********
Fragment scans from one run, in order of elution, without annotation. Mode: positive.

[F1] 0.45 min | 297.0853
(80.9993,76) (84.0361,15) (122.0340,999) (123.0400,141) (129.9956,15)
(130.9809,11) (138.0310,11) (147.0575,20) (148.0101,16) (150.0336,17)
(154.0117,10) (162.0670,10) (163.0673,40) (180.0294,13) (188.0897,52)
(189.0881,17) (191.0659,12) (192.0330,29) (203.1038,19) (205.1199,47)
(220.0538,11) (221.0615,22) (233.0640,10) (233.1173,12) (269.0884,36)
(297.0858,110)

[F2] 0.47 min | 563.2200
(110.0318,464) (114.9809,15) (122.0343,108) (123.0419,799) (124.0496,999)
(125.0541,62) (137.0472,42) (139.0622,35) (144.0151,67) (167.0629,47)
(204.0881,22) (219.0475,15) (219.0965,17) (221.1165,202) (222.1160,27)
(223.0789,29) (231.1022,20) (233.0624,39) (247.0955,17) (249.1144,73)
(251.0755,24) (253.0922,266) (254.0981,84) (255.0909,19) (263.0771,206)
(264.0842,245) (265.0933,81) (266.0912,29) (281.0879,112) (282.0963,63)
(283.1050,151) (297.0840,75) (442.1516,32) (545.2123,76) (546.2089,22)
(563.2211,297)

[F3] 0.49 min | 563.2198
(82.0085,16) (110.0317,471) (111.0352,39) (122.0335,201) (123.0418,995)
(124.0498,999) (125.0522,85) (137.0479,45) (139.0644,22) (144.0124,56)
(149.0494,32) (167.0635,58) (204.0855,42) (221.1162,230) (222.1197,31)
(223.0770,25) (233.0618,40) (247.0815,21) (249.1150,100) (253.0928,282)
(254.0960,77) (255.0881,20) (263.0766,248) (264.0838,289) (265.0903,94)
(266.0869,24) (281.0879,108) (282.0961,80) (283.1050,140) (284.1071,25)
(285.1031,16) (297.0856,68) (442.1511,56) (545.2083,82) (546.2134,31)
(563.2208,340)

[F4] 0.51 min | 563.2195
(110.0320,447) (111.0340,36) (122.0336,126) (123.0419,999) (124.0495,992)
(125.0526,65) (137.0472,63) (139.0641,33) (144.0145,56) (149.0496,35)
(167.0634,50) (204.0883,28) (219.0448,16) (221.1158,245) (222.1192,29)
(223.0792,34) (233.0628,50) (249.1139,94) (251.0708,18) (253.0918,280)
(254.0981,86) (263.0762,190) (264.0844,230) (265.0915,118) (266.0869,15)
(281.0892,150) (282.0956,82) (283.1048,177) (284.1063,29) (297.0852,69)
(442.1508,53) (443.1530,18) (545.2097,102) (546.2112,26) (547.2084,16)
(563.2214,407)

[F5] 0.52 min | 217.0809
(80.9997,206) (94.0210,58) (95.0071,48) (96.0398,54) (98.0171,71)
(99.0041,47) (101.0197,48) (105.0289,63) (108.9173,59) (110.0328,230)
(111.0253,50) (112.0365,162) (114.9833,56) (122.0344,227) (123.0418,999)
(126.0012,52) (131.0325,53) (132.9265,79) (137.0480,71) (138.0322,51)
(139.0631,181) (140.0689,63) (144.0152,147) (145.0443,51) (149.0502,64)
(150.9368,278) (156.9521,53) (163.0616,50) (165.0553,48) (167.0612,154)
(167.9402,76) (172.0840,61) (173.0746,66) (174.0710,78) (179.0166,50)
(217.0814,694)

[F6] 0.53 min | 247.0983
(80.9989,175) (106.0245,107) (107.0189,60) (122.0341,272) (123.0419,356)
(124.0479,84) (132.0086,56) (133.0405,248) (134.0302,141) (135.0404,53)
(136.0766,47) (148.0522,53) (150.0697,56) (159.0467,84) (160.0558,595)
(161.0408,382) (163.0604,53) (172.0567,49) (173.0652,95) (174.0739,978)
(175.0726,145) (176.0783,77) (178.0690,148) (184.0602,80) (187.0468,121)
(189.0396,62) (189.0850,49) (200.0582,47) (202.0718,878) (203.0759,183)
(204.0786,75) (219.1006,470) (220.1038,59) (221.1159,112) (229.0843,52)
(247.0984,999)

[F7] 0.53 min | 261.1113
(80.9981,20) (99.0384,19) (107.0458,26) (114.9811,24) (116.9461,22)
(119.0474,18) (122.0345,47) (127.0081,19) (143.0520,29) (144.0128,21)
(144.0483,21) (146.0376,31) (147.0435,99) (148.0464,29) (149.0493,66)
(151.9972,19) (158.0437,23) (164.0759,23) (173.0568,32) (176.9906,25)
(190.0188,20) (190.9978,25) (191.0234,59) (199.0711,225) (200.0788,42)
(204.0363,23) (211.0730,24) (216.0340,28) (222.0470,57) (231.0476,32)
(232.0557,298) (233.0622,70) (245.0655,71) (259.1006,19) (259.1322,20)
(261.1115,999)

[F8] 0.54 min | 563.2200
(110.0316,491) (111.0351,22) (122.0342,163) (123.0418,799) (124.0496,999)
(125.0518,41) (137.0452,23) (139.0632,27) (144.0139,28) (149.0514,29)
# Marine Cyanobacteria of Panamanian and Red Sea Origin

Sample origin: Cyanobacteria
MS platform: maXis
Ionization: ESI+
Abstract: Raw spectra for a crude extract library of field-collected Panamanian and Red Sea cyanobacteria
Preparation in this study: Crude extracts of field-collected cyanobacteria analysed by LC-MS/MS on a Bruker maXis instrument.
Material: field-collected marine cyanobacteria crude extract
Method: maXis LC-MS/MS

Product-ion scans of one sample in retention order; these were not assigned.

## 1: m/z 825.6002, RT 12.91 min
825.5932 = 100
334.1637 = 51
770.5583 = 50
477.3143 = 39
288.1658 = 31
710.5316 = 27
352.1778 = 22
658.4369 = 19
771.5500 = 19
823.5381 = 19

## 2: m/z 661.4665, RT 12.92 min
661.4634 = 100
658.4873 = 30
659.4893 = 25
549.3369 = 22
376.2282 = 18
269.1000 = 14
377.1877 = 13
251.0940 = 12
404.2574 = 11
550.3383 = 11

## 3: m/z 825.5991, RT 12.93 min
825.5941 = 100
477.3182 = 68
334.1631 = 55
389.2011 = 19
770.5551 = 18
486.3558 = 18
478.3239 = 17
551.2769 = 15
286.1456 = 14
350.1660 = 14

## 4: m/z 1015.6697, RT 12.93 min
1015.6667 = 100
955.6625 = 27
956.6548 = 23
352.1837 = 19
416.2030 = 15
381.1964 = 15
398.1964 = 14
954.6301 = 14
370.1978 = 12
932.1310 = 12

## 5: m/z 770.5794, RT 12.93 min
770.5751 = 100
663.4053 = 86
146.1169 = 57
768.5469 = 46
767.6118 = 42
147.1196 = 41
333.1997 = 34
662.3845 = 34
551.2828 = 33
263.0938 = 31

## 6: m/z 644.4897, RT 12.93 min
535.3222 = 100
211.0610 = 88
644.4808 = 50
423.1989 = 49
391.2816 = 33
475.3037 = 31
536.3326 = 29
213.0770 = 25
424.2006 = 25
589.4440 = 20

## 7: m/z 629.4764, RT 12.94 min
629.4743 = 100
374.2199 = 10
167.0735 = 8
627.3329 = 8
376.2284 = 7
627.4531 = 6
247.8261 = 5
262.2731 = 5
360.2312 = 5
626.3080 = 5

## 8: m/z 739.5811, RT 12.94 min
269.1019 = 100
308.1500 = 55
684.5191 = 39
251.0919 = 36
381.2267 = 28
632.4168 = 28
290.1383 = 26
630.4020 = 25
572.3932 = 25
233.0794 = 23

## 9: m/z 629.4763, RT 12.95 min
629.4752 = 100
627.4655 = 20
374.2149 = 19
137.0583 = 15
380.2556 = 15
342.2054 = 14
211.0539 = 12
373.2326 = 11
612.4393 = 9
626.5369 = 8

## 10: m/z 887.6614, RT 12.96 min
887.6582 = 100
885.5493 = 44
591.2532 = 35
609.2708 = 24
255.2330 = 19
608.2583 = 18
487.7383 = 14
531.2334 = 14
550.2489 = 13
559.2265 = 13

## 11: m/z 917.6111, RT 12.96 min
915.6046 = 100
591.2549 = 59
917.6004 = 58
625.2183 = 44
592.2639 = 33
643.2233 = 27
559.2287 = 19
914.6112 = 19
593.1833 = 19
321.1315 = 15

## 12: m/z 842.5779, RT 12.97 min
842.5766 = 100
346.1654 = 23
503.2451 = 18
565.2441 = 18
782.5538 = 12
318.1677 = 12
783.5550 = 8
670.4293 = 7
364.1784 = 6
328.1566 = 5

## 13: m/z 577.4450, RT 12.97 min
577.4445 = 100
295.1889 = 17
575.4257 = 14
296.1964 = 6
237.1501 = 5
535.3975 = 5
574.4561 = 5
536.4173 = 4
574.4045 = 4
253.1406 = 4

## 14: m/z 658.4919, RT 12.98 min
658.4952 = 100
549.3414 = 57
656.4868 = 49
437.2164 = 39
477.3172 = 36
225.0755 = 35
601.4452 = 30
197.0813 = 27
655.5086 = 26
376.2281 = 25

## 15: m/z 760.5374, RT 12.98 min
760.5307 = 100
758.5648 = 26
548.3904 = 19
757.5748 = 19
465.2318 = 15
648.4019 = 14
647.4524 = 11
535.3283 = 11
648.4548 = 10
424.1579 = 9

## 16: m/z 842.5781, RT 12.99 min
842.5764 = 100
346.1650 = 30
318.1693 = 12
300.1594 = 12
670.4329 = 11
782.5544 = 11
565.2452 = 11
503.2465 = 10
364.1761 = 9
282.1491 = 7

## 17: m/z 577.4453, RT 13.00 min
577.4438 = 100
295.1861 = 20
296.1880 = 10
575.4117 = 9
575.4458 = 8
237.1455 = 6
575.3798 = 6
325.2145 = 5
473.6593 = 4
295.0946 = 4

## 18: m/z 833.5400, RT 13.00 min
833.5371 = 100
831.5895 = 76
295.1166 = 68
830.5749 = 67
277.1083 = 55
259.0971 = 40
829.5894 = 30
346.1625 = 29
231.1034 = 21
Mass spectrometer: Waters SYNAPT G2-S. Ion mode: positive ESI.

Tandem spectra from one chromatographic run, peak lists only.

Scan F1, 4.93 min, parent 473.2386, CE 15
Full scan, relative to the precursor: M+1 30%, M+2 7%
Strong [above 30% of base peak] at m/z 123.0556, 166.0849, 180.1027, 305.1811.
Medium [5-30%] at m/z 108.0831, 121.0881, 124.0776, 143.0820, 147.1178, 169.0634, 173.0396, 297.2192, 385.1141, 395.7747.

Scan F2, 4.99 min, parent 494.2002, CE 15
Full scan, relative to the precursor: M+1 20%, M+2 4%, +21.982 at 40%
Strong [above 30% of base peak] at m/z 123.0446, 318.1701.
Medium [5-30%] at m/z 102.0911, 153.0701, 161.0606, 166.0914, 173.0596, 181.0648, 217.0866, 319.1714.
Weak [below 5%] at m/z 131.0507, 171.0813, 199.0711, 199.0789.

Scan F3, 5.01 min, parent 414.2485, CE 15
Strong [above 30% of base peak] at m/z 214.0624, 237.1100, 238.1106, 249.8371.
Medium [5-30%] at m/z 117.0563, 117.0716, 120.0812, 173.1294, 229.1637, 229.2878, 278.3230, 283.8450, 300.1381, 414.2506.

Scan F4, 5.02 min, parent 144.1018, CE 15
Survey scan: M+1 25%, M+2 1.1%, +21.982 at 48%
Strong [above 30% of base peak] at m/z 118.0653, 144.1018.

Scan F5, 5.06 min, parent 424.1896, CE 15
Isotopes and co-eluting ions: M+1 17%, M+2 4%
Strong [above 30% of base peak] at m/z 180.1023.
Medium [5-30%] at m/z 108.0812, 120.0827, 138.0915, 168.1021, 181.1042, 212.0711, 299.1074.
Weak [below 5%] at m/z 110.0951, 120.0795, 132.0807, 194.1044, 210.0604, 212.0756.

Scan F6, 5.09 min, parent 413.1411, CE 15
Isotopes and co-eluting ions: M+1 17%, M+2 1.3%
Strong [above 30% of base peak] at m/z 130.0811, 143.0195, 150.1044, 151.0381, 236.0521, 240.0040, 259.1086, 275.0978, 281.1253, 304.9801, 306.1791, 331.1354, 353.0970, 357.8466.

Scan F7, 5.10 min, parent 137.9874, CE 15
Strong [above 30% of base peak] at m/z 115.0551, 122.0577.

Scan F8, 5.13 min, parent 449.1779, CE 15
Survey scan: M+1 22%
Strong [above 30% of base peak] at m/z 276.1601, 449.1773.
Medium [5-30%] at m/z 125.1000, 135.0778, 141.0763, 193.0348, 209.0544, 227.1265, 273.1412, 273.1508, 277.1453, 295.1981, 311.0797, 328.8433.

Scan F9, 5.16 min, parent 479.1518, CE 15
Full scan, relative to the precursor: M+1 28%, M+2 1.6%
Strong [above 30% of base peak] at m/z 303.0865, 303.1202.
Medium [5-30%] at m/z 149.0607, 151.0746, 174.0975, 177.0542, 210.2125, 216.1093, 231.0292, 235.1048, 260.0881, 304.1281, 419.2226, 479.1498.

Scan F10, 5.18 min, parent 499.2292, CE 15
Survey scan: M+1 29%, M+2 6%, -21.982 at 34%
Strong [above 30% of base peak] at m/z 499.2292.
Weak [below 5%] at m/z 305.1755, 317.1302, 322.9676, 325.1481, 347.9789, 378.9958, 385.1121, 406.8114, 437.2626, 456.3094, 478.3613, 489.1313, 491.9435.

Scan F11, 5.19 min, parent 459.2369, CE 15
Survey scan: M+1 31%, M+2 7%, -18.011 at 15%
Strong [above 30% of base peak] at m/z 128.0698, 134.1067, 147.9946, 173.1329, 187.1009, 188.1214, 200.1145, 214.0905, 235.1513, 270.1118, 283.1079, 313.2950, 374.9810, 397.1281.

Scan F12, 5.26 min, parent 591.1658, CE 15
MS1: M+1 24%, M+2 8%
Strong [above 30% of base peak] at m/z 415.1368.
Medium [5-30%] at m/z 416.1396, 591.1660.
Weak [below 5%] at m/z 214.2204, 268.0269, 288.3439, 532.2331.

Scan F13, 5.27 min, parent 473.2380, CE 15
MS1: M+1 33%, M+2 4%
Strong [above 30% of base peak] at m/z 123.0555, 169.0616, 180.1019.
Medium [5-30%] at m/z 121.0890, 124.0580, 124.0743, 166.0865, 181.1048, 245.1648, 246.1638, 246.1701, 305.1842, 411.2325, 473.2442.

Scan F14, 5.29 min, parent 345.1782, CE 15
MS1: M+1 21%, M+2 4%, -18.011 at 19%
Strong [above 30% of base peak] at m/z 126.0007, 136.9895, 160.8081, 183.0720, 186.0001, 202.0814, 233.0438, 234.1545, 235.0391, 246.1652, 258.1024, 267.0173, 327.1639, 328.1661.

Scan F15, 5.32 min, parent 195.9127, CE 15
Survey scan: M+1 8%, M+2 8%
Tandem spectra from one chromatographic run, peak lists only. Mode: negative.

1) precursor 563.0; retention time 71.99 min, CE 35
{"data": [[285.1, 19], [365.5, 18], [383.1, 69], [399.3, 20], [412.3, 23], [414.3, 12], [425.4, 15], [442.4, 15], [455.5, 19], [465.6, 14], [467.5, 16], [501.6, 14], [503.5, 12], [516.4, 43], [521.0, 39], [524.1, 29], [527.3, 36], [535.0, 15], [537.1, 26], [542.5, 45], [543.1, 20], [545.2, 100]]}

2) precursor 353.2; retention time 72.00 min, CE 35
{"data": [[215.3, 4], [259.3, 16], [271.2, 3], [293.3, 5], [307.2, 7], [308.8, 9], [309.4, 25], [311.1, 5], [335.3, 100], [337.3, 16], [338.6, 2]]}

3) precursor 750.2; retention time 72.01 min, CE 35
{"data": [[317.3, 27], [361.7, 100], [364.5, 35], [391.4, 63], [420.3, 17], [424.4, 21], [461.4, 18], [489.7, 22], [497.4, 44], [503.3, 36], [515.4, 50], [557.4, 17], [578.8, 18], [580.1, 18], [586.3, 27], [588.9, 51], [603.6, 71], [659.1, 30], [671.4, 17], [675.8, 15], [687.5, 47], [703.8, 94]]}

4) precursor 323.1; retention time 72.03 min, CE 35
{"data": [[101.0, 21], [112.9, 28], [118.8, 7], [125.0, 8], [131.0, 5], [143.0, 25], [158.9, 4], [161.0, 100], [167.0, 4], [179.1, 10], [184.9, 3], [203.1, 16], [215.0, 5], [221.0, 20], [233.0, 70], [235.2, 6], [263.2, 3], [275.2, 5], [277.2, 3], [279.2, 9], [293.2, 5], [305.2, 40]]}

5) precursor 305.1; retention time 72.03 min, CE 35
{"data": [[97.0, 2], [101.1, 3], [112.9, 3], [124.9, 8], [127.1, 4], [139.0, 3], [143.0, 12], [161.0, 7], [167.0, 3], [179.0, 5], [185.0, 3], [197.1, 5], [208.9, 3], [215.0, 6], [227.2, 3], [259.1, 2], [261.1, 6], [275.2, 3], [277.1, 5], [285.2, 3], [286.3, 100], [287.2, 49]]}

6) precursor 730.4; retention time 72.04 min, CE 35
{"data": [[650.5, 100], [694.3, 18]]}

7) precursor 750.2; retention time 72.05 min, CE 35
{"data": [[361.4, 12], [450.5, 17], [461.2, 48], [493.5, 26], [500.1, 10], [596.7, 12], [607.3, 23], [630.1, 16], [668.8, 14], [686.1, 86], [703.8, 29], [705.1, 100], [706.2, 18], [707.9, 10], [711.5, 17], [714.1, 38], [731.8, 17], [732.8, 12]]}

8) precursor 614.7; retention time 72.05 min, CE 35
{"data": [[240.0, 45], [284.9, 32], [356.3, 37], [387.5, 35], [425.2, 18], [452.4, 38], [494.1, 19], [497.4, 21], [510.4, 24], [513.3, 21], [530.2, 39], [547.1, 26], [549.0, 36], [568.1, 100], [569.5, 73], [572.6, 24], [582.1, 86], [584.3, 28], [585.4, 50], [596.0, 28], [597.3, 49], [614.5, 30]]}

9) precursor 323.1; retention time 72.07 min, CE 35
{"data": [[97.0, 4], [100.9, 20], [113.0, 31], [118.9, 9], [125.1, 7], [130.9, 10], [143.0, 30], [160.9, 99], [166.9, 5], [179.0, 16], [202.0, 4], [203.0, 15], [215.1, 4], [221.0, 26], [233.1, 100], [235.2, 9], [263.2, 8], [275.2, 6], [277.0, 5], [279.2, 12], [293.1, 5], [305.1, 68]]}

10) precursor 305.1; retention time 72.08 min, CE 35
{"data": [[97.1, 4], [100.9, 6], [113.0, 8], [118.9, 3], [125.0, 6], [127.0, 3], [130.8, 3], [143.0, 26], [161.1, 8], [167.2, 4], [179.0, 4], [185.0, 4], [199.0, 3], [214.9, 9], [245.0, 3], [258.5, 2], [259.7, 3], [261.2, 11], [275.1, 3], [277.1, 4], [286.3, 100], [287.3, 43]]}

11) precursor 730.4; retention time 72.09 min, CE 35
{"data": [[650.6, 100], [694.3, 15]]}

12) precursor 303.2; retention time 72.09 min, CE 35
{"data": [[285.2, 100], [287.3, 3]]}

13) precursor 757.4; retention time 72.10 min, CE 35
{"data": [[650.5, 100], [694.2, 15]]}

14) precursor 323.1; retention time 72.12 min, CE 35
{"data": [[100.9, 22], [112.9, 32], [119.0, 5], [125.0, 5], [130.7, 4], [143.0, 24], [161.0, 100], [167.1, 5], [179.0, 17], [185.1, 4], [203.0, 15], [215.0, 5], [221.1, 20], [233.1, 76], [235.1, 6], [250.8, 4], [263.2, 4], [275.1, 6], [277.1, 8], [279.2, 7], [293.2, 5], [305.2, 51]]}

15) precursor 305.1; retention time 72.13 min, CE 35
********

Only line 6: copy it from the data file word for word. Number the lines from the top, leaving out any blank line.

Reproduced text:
(189.0881,17) (191.0659,12) (192.0330,29) (203.1038,19) (205.1199,47)